Some women of colour frustrated by Biden's expected 2020 bid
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Some women of colour frustrated by Biden's expected 2020 bid

Democratic presidential candidate Rep. Tulsi Gabbard, D-Hawaii, answers questions during a presidential forum held by She The People on the Texas State University campus Wednesday, April 24, 2019, in Houston. (AP Photo/Michael Wyke)

HOUSTON — A group of 2020 hopefuls that included two black candidates, four women and a Latino man spent three hours Wednesday making the case to a room full of black women for why they should be the Democratic presidential nominee.

By Thursday, they could all be eclipsed by the most popular name to enter the race as former Vice-President Joe Biden is expected to join the crowded field — a move that will surprise no one but that could nonetheless jolt the race.

Biden’s decision to enter the race in a field already notable for its historic diversity has caused consternation among some Democrats, particularly women of colour, who are hoping for a nominee who better reflects the diversity of the country. At the She the People forum in Houston, billed as the first presidential forum focused on women of colour, that frustration sometimes broke out into the open.

Roxy D. Hall Williamson’s shoulders slumped at the mention of Biden’s decision to enter the race.

“I know that we have been cultured to feel that only the white man can save us,” said the LaMarque, Texas, organizer. “I just don’t feel like Biden is our answer.”

Biden’s candidacy is expected to reshape the race for the Democratic nomination, which has so far put the party’s diversity on display. Black female voters will play a critical role in the Democratic Party’s attempt to defeat President Donald Trump in 2020. An inability to earn their support in past cycles has spelled political peril for past Democratic candidates.

The raucous, standing-room crowd in the 1,800-person capacity auditorium listened intently as the candidates were questioned on issues including maternal mortality, immigration, tribal sovereignty and income inequality. The forum was held at the historically black Texas Southern University and attended by eight 2020 hopefuls: Sen. Cory Booker, former Obama Cabinet member Julian Castro, U.S. Rep. Tulsi Gabbard, Sen. Kamala Harris, Sen. Amy Klobuchar, former U.S. Rep. Beto O’Rourke, Sen. Bernie Sanders and Sen. Elizabeth Warren.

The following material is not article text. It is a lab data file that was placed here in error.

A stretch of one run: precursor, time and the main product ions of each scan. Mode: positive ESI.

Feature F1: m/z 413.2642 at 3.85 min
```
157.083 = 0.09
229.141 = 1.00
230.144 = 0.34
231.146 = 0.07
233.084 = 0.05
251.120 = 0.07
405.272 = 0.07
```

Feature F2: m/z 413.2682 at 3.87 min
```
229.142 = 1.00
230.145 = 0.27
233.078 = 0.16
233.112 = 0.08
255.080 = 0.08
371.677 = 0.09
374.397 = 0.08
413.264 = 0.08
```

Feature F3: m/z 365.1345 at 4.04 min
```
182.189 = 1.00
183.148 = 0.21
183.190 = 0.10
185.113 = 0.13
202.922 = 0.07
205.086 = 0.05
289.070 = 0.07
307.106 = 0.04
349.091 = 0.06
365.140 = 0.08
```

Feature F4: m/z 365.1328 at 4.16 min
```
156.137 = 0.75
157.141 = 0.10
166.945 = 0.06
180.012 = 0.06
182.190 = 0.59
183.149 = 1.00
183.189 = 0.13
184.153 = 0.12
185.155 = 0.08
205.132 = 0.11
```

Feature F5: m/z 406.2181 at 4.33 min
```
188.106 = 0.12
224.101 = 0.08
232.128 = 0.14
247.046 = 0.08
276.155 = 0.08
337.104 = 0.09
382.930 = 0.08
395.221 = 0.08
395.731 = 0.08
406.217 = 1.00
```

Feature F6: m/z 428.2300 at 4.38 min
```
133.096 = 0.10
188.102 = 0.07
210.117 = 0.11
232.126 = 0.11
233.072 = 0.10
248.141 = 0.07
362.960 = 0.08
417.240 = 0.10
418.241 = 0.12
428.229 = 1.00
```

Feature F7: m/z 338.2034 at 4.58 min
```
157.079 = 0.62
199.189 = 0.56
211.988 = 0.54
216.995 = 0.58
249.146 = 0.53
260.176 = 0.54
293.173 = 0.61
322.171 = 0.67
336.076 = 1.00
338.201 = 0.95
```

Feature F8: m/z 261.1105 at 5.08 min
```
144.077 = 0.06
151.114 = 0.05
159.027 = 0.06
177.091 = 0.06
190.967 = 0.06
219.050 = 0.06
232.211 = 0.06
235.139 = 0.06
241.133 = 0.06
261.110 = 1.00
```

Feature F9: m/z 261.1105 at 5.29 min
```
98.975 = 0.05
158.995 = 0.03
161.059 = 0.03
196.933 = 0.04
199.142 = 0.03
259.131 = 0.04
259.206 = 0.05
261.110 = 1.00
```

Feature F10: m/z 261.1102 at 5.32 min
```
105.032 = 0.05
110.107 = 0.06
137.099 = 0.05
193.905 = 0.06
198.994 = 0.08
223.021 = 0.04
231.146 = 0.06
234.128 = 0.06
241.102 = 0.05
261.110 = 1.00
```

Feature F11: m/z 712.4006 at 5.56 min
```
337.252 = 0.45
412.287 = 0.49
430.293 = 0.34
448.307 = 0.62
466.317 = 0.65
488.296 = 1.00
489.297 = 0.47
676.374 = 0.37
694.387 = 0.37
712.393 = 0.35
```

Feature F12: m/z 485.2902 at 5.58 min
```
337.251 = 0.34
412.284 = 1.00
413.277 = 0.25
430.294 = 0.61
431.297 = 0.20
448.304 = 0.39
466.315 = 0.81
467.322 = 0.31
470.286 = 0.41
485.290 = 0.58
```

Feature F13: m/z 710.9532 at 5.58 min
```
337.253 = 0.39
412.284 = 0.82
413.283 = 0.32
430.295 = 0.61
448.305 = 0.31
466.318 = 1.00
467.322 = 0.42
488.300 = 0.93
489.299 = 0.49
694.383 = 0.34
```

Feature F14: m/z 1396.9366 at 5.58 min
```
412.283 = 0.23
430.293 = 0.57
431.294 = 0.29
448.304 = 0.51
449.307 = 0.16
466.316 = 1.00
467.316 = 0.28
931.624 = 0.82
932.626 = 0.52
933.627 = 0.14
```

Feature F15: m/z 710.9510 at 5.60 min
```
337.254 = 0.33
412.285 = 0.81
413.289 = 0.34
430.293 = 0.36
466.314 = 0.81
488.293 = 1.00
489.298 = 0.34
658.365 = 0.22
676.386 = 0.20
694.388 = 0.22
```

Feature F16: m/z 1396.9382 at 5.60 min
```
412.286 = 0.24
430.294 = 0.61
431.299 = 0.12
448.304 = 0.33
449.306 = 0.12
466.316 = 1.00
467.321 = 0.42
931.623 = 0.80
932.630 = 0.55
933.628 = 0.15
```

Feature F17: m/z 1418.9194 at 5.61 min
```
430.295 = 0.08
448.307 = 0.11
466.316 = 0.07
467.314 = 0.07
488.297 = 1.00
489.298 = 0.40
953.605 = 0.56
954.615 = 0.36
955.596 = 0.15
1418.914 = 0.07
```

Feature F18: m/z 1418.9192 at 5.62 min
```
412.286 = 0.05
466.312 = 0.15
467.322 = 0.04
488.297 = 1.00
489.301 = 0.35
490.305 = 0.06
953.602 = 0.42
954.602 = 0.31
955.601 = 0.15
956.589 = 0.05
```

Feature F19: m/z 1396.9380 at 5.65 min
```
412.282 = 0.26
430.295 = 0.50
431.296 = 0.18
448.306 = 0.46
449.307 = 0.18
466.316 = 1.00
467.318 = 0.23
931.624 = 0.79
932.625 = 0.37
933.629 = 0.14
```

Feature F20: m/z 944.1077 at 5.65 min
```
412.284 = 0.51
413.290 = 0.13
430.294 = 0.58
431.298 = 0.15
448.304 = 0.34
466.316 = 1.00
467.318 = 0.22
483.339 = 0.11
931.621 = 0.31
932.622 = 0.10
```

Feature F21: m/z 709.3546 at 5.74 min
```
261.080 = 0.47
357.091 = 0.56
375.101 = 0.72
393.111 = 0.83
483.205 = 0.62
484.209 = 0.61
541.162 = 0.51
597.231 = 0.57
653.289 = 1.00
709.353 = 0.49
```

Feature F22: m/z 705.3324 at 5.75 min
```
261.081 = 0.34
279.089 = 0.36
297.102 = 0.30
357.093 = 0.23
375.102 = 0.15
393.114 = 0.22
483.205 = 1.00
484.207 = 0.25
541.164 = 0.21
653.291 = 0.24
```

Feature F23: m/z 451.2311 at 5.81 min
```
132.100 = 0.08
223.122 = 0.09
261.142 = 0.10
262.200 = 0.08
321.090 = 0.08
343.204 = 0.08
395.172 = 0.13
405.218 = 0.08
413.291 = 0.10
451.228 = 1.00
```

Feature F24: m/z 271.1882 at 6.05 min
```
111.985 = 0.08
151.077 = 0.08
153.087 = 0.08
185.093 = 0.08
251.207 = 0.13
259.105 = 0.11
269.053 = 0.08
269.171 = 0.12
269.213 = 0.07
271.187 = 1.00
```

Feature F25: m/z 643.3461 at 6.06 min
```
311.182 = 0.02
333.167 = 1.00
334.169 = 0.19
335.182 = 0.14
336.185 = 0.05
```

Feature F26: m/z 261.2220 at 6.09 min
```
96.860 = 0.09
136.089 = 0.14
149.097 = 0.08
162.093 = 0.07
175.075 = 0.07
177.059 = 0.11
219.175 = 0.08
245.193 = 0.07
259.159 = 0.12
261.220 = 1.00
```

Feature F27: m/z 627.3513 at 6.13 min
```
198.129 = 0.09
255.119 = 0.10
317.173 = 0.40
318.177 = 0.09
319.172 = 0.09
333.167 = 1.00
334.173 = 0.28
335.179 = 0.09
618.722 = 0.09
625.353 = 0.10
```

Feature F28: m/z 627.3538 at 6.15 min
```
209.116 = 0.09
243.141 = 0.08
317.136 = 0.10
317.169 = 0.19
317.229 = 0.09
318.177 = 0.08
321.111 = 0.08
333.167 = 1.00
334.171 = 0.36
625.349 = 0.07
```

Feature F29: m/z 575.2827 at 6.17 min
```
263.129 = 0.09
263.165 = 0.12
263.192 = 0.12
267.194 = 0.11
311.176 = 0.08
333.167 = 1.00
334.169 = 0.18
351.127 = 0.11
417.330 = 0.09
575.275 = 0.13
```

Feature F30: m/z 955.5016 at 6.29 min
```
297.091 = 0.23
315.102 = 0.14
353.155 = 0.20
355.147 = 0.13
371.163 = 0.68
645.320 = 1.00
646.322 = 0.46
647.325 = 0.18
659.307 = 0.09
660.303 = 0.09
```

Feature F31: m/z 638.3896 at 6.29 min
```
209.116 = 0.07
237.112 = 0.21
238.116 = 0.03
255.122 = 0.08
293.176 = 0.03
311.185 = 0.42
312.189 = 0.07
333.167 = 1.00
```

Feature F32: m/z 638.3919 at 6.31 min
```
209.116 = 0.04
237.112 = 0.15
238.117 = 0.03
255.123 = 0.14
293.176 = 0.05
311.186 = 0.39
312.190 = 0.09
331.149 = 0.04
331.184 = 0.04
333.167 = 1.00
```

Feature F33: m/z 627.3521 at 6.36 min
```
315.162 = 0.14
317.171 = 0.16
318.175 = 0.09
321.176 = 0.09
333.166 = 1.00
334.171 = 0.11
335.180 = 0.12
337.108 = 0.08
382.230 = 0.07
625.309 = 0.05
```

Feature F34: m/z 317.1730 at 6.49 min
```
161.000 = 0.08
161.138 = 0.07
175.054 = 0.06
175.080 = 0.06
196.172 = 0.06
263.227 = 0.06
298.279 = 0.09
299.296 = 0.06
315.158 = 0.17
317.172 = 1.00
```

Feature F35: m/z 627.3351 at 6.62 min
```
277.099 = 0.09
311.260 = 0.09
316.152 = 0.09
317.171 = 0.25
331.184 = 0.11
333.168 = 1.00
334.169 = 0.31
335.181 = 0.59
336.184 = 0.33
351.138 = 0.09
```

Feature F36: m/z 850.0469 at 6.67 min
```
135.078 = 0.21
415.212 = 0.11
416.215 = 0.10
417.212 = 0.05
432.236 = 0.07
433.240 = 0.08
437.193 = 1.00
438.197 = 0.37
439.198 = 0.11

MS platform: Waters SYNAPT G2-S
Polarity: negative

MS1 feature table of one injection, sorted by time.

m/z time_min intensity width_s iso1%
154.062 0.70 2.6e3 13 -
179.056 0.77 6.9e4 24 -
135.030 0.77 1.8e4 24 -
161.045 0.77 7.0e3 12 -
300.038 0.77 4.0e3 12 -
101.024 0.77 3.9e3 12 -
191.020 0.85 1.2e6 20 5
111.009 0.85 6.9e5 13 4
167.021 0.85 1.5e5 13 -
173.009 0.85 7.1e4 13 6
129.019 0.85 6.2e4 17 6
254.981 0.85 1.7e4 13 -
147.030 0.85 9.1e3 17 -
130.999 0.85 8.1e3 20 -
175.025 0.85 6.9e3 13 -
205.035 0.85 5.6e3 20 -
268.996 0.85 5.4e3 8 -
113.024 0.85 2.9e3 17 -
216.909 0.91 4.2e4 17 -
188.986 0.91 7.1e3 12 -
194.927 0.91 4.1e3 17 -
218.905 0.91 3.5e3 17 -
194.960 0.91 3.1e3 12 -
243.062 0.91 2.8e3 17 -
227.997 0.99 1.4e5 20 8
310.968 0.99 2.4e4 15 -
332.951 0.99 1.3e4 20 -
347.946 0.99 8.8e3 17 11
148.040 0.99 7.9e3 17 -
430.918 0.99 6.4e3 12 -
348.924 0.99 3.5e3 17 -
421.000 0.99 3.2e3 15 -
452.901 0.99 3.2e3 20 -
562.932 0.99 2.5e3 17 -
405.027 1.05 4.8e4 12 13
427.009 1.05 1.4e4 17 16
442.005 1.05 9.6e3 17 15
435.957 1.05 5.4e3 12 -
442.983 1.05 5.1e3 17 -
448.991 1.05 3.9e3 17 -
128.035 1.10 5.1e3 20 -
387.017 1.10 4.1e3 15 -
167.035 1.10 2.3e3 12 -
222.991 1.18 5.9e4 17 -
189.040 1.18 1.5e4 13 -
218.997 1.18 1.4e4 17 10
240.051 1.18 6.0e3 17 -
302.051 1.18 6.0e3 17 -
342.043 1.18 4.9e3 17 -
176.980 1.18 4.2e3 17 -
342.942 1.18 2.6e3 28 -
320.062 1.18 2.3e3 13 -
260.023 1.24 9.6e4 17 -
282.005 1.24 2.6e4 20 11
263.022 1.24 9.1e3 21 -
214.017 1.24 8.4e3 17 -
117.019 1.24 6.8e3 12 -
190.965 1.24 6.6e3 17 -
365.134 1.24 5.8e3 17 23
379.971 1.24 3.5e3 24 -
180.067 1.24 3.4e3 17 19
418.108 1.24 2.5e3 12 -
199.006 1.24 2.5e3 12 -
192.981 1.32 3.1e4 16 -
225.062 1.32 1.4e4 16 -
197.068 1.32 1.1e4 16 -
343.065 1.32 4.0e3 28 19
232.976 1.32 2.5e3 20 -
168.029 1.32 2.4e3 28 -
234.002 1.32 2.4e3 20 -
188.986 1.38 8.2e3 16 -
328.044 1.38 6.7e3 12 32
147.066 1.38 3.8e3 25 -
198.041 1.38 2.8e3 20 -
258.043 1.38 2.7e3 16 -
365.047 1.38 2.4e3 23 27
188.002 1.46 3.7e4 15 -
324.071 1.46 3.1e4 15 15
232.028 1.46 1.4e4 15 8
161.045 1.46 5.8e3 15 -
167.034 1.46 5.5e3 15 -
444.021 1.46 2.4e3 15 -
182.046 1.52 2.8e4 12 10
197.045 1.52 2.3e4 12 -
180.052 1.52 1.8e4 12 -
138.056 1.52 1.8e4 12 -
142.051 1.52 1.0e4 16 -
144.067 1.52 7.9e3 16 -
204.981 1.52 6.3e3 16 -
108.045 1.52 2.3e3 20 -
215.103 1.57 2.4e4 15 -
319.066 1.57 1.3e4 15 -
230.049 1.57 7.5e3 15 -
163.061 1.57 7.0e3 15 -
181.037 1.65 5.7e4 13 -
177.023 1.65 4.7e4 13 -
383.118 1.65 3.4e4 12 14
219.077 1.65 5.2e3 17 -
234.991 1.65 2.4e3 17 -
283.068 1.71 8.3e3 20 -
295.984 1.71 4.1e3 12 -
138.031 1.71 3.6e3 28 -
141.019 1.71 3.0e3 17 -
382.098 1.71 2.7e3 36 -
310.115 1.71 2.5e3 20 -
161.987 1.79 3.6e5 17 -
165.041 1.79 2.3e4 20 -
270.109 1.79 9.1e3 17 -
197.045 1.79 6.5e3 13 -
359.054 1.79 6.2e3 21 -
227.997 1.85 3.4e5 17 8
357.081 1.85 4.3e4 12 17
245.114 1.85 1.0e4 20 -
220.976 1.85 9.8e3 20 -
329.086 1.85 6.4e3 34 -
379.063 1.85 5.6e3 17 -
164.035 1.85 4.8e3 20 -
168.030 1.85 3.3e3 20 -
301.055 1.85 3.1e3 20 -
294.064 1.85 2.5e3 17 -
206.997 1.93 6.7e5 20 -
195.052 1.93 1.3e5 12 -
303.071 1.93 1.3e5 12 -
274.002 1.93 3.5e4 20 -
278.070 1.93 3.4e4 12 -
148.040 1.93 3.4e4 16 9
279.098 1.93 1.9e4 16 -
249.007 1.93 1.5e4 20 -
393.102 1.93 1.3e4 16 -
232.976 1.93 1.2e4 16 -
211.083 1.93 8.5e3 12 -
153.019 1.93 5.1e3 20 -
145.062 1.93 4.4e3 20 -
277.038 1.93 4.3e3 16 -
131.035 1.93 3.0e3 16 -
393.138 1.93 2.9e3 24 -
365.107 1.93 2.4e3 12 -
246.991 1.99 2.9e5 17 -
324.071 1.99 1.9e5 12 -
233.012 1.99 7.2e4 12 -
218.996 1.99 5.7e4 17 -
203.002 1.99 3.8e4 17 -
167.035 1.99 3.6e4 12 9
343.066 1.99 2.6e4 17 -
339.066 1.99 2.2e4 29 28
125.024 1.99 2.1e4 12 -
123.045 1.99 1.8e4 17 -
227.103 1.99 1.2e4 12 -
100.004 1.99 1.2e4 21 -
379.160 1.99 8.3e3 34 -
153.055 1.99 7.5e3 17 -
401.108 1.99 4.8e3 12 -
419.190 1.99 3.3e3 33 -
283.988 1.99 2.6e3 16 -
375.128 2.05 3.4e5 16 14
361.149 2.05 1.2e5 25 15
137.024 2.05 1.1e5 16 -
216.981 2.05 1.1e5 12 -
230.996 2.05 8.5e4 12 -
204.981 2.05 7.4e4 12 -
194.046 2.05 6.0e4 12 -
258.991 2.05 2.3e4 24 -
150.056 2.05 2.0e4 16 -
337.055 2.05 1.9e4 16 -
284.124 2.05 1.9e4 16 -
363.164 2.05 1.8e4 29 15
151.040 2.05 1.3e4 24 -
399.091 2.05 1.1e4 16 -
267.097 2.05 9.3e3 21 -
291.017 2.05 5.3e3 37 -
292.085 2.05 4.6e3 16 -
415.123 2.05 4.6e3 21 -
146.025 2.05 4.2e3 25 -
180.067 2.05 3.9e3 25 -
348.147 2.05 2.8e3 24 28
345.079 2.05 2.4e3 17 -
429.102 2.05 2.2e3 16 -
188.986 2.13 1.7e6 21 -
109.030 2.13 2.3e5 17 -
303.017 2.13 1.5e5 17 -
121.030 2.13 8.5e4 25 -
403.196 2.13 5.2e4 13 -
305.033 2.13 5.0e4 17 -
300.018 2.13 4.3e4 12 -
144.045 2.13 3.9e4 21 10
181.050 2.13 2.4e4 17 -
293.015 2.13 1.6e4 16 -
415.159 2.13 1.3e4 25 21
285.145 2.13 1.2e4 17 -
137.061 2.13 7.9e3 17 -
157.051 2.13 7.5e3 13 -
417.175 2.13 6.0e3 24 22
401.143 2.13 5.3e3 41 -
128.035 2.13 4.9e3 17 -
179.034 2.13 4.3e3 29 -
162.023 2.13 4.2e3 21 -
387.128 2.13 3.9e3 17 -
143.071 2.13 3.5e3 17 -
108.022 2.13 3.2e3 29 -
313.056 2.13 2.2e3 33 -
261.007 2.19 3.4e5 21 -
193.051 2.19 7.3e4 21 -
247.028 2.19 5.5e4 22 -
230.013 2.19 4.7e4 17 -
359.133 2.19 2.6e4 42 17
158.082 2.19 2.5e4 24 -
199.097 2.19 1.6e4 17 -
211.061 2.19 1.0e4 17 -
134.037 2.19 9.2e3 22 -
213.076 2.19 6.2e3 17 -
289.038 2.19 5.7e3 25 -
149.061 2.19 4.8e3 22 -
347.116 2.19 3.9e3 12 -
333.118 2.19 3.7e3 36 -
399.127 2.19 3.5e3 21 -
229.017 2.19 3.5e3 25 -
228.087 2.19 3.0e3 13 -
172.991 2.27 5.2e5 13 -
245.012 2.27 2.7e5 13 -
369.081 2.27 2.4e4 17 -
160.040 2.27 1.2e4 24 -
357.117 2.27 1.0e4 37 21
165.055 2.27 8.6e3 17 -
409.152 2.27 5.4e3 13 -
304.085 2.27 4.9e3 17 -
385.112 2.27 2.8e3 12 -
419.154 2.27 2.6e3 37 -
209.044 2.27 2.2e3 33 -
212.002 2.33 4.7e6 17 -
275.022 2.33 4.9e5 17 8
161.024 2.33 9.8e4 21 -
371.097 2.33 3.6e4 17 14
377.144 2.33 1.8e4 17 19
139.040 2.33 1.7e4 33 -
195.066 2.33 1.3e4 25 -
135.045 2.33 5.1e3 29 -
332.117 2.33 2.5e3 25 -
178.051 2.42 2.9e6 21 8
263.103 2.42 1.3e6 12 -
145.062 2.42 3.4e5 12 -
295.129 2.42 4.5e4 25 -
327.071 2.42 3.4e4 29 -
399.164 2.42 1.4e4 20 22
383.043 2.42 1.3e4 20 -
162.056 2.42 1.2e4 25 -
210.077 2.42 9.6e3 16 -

LaTosha Brown, the co-founder of Black Voters Matter, said that she was initially eager for Biden to enter the race but now sees “strong alternatives” to him as the field has taken shape.

“I’m over white men running the country,” Brown said. “I don’t know if him getting in changes the field. He has name recognition, but his strength is also his weakness. Who is his announcing going to surprise?”

She added: “To ignite the kind of base that needs to be ignited to beat Trump, I’m not sure he moves them.”

In interviews, black women repeatedly pointed to a singular issue plaguing Biden’s candidacy: his handling of the 1991 Supreme Court confirmation hearing of Clarence Thomas and the committee’s treatment of Anita Hill, a black professor who was questioned by a panel of white male lawmakers about her sexual harassment allegations against Thomas.

Williamson said that she was “still salty” about the role Biden played in the hearing and that “it wasn’t OK then and it’s not OK now.”

Adoneca Fortier, 55, said that she hoped that Biden would more fully address his role in the hearings, perhaps by extending a personal apology to Hill.

“If there is an apology, I think it would be genuine because I think he realizes what’s happening now,” Fortier said, adding that she hoped Biden would choose a woman of colour as his running mate.

Cherisse Scott, 44, of Memphis, said the issue is “bigger than Anita Hill.”

“Though we supported President Obama, I think we still wanted to see more happening on behalf of black and brown communities, specifically black communities,” Scott said. “I think Joe Biden’s great. I think Joe Biden was a hell of a vice-president. But I wouldn’t vote for him for president.”

Cynthia Dismuke, 53, of Houston, is undecided on whom to support in 2020 but finds Biden’s openness to a female running mate attractive. Nevertheless, she was one of many women at the event who came away impressed with Warren, saying, “She’s not making promises. She has a plan.”

“I don’t necessarily want another white male ticket,” Dismuke said. “I want to see who’s going to get Trump out of office.”

Leah Daughtry, CEO of the 2016 Democratic National Convention, said Wednesday’s forum was a testament to the strength of black women at the polls.

“We show up and we make the difference in any election,” said Daughtry, the forum’s honorary co-chair. “We aren’t interested in the flash. We want to know: What are you going to do? What are your policies that are going to impact our lives?”

Juana Summers And Errin Haines Whack, The Associated Press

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